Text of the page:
involved one to two hours per day for computer and
administrative duties, while the rest of his time involved
standing (other than when driving).
Plaintiff suffered serious head and other injuries as a
result of the fall and was hospitalized for approximately
After Plaintiff's release from the hospital, he was first
seen by Dr. Anthony Bianchi on or about February 16, 2017,
who issued a note indicating that Plaintiff “Cannot
return to work at this time”.
February 23 and again on March 3, Dr. Bianchi again extended
Plaintiff's leave. On March 10, Dr. Bianchi briefly
issued a work release for Plaintiff to perform “safe
transitional work” and “light duty please”,
stating that Plaintiff was precluded from performing work at
heights and imposed a 30-pound lifting restriction.
Bianchi also recommended at the March 3 visit that Plaintiff
undergo physical therapy and a neuro-cognitive evaluation.
March 24, 2017, Dr. Bianchi recommended inpatient treatment
at the Centre for Neuro Skills (CNS) in Bakersfield,
California, to treat Mr. Garcia's Traumatic Brain Injury.
Bianchi's recommended dates of treatment were March 30,
2017, through May 14, 2017.
Ultimately, Defendant determined that it might be able to at
least temporarily accommodate Plaintiff's restrictions
provided a plan was put into place to meet his work
restrictions. Accordingly, the company scheduled an
appointment with a physician to confirm Plaintiff's work
Thereafter, Plaintiff spoke with Mr. Fog at Praxair, who said
he would look into it. Mr. Fog responded to Plaintiff a few
days later to let him know there was some conflict.
March 31st, Dr. Bianchi issued a work status report taking
Plaintiff completely off work.
or about April 13th, Dr. Bianchi again extended
Plaintiff's prior note taking him completely off work
through at least May 1.
or about June 21st, Plaintiff began an inpatient neurological
rehabilitation program in Bakersfield, where he remained
until approximately July 20th.
the time of his inpatient admission, CNS also requested
follow up day treatment through July 31.
Plaintiff's wife gave all of the information to Dr.
Bianchi, who did not send the information to Defendant's
third-party administrator immediately.
July 20, Dr. Bianchi again recommended outpatient treatment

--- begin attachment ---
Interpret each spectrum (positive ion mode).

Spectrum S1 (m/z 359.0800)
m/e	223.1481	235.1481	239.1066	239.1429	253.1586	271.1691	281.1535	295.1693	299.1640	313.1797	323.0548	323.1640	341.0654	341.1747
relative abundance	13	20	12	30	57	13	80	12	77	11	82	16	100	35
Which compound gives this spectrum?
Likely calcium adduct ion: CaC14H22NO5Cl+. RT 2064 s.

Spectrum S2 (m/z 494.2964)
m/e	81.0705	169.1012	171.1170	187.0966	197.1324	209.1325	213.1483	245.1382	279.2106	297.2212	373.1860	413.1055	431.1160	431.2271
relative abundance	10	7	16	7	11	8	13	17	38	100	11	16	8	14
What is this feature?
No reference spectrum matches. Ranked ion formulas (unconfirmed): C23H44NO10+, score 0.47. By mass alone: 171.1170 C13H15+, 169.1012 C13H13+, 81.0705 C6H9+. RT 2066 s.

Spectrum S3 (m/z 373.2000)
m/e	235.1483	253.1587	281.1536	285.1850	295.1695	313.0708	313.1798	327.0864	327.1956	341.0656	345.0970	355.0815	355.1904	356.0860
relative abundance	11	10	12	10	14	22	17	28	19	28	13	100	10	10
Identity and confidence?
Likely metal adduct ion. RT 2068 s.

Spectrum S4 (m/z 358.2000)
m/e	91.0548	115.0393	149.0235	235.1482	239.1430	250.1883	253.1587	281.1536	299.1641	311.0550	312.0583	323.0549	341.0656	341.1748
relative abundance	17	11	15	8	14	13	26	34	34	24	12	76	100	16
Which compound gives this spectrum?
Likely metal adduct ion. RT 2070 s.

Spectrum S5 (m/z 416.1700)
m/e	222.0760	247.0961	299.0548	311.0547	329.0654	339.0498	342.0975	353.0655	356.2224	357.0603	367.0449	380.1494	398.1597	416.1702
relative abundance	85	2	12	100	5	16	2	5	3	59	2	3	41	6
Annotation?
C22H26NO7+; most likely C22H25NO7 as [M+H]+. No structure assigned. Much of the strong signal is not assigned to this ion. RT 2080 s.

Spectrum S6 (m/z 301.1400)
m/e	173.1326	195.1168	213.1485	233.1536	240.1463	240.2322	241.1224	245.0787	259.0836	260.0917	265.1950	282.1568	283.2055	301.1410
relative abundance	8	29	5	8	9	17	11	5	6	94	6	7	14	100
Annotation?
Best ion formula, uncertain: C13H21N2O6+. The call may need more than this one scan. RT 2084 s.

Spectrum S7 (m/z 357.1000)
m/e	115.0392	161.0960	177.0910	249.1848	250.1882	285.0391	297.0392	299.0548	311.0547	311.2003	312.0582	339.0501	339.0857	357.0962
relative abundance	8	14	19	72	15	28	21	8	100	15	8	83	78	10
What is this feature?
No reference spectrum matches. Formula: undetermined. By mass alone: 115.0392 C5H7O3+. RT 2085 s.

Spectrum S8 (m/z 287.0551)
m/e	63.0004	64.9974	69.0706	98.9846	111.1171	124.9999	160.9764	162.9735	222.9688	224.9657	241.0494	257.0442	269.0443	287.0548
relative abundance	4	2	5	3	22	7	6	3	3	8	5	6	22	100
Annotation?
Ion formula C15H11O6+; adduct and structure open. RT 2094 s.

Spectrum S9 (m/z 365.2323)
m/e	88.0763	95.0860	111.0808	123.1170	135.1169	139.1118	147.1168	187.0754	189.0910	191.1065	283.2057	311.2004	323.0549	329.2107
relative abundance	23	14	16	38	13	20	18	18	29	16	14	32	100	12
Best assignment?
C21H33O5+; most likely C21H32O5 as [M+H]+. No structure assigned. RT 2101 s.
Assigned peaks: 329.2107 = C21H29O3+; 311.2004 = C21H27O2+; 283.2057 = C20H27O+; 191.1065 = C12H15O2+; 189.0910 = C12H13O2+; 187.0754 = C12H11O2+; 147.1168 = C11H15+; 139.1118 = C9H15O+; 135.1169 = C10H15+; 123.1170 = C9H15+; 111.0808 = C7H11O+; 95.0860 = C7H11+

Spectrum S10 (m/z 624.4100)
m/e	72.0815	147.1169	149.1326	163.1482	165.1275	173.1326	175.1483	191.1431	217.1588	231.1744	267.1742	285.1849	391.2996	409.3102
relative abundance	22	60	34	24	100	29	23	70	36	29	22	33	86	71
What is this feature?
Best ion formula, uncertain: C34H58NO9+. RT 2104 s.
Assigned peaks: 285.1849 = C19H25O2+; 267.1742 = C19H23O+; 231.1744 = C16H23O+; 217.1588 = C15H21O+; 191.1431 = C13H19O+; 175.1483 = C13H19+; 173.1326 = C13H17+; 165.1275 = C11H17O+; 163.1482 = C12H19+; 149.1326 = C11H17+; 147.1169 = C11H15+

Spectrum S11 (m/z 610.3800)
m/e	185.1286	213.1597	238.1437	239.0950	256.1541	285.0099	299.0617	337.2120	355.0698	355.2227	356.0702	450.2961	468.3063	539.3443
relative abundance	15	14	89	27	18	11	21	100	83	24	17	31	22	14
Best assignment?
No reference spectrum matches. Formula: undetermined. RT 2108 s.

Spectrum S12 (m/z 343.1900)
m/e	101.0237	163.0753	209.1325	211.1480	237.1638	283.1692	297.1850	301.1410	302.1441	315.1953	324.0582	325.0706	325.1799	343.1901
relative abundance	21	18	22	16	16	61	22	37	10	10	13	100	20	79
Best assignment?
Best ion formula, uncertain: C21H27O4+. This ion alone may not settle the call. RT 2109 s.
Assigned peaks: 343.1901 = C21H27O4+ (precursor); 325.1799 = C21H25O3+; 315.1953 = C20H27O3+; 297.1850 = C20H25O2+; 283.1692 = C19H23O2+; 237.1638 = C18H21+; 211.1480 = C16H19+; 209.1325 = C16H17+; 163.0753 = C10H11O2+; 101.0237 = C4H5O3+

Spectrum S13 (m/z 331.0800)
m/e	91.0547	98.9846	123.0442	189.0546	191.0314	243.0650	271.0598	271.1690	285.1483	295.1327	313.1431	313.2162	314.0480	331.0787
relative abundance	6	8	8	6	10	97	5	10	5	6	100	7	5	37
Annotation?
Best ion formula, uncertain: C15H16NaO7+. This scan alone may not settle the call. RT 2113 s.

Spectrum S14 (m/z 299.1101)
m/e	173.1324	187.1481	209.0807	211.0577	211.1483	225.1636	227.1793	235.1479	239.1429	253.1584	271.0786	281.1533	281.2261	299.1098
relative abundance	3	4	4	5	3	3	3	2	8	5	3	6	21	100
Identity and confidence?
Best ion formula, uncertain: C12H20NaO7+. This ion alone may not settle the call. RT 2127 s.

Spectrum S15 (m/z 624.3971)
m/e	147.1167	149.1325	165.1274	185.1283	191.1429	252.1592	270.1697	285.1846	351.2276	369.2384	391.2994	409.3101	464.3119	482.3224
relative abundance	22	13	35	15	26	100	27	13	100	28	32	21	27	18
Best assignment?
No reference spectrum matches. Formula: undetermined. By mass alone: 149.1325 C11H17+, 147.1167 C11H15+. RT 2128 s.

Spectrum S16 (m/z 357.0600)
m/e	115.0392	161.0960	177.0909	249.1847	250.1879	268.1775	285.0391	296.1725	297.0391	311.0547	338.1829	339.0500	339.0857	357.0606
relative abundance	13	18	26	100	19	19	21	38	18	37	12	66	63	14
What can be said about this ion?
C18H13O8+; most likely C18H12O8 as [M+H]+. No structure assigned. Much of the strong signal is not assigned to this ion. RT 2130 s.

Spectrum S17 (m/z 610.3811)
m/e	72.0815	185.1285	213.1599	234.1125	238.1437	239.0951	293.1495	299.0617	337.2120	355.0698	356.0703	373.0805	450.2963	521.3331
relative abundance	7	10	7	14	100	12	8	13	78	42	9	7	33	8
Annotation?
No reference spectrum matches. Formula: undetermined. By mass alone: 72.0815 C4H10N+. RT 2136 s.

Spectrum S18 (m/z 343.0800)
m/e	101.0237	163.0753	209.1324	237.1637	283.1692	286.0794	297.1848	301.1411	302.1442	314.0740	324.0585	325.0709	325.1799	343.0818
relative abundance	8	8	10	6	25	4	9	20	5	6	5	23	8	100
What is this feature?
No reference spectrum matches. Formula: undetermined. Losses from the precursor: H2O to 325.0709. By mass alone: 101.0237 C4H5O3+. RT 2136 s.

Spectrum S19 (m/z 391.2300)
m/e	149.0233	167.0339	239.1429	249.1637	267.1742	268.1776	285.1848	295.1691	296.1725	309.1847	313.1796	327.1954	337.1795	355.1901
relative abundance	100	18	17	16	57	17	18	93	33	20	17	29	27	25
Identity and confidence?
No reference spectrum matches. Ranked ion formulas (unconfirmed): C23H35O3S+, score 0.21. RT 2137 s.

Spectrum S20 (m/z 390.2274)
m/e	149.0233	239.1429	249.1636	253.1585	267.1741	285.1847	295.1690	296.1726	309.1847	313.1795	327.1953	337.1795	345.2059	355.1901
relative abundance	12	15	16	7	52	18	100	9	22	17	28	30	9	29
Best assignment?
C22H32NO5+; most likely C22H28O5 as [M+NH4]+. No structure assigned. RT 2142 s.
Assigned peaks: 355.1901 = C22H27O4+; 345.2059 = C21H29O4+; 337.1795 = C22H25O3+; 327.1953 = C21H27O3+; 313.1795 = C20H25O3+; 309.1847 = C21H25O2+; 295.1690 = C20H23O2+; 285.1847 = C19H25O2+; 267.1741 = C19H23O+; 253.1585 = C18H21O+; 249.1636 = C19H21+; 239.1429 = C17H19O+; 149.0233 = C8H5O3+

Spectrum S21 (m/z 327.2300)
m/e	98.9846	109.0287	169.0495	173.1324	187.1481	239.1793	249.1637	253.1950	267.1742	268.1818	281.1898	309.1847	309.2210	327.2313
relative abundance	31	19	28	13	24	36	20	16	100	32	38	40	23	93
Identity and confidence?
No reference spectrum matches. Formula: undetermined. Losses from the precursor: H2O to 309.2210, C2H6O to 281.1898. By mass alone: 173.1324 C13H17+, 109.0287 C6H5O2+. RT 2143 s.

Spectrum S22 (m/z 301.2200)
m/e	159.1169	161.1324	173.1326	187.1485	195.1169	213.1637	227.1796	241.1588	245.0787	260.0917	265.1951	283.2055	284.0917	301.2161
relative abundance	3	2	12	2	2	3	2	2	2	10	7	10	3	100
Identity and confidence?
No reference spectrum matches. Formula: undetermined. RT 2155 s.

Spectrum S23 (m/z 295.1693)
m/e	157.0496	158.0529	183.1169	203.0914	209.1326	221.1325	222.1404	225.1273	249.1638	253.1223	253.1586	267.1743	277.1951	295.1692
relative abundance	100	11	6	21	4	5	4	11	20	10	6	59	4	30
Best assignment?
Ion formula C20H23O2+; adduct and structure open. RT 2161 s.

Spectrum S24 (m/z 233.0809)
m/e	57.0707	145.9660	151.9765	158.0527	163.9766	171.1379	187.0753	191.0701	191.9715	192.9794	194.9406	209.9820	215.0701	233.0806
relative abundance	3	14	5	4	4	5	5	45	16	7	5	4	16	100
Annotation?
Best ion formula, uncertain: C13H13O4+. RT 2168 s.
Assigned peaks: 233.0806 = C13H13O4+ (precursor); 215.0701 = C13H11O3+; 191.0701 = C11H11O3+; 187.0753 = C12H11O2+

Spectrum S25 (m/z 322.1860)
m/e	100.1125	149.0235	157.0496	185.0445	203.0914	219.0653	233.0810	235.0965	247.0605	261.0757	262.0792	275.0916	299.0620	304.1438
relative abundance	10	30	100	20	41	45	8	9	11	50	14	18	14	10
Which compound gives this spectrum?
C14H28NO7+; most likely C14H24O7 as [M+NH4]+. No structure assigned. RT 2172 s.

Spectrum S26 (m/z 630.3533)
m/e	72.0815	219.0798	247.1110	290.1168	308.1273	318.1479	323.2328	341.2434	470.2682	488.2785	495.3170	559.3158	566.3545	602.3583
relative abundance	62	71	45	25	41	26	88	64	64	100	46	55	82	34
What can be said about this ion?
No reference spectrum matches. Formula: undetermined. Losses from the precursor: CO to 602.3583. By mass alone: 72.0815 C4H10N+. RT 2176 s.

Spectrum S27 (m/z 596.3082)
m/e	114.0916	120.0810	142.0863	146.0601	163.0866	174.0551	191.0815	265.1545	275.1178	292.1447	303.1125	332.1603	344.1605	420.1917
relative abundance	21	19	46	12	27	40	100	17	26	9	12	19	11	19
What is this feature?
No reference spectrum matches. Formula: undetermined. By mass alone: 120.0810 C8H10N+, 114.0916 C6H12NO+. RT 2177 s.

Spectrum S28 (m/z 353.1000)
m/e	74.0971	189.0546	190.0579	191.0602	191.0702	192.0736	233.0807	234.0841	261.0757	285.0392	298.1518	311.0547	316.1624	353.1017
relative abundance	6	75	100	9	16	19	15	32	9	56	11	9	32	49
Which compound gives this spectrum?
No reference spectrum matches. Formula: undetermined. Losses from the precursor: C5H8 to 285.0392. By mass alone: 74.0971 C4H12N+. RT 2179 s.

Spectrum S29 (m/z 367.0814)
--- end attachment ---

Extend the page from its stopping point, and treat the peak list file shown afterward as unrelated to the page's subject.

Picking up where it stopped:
for Plaintiff at CNS. Dr. Bianchi's recommended dates of
treatment were July 24, 2017, through August 31, 2017.
few days after his release from inpatient rehab program, on
or about July 25th, Dr. Bianchi issued an updated work
release that included “Safe Transitional Work, if
available” through at least Sept. 5th. The release
further required “light duty and no work at heights.
Est. MMI 10/1/17”.
After receiving Dr. Bianchi's September 5th note,
Defendant sought follow-up clarification regarding Dr.
Bianchi's work restrictions, including the extent to
which he could drive, whether he was still taking medication,
and whether his working at heights was limited to none.
or about September 26th, Dr. Bianchi provided clarification
of his prior note, indicating that Plaintiff could work at
“5 feet for now and to advance”, that he could
drive both personally and commercially, identifying specific
medication, and noting that the medication would not
significantly affect his ability to perform his regular
After receiving Dr. Bianchi's clarification, Defendant
engaged in internal discussions that included Ms. Angelovski,
Mr. Fog and Mr. Breinlinger relating to whether it could
accommodate Plaintiff's restrictions. They ultimately
determined Defendant could do so pending a second opinion in
a return to work exam, which was originally scheduled for
October 10. It was anticipated that Plaintiff would return to
work on limited duty the same day.
party may move for summary judgment, and the court shall
grant summary judgment if the movant shows that there is no
genuine dispute as to any material fact and the movant is
entitled to judgment as a matter of law. Fed.R.Civ.P. 56(a)
(quotation marks omitted); Washington Mut. Inc. v.
U.S., 636 F.3d 1207, 1216 (9th Cir. 2011). Summary
judgment must be entered “against a party who fails to
make a showing sufficient to establish the existence of an
element essential to that party's case....”
Celotex Corp. v. Catrett, 477 U.S. 317, 322 (1986).
“[A] party seeking summary judgment always bears the
initial responsibility of informing the district court of the
basis for its motion, and identifying those portions of
‘the pleadings, depositions, answers ...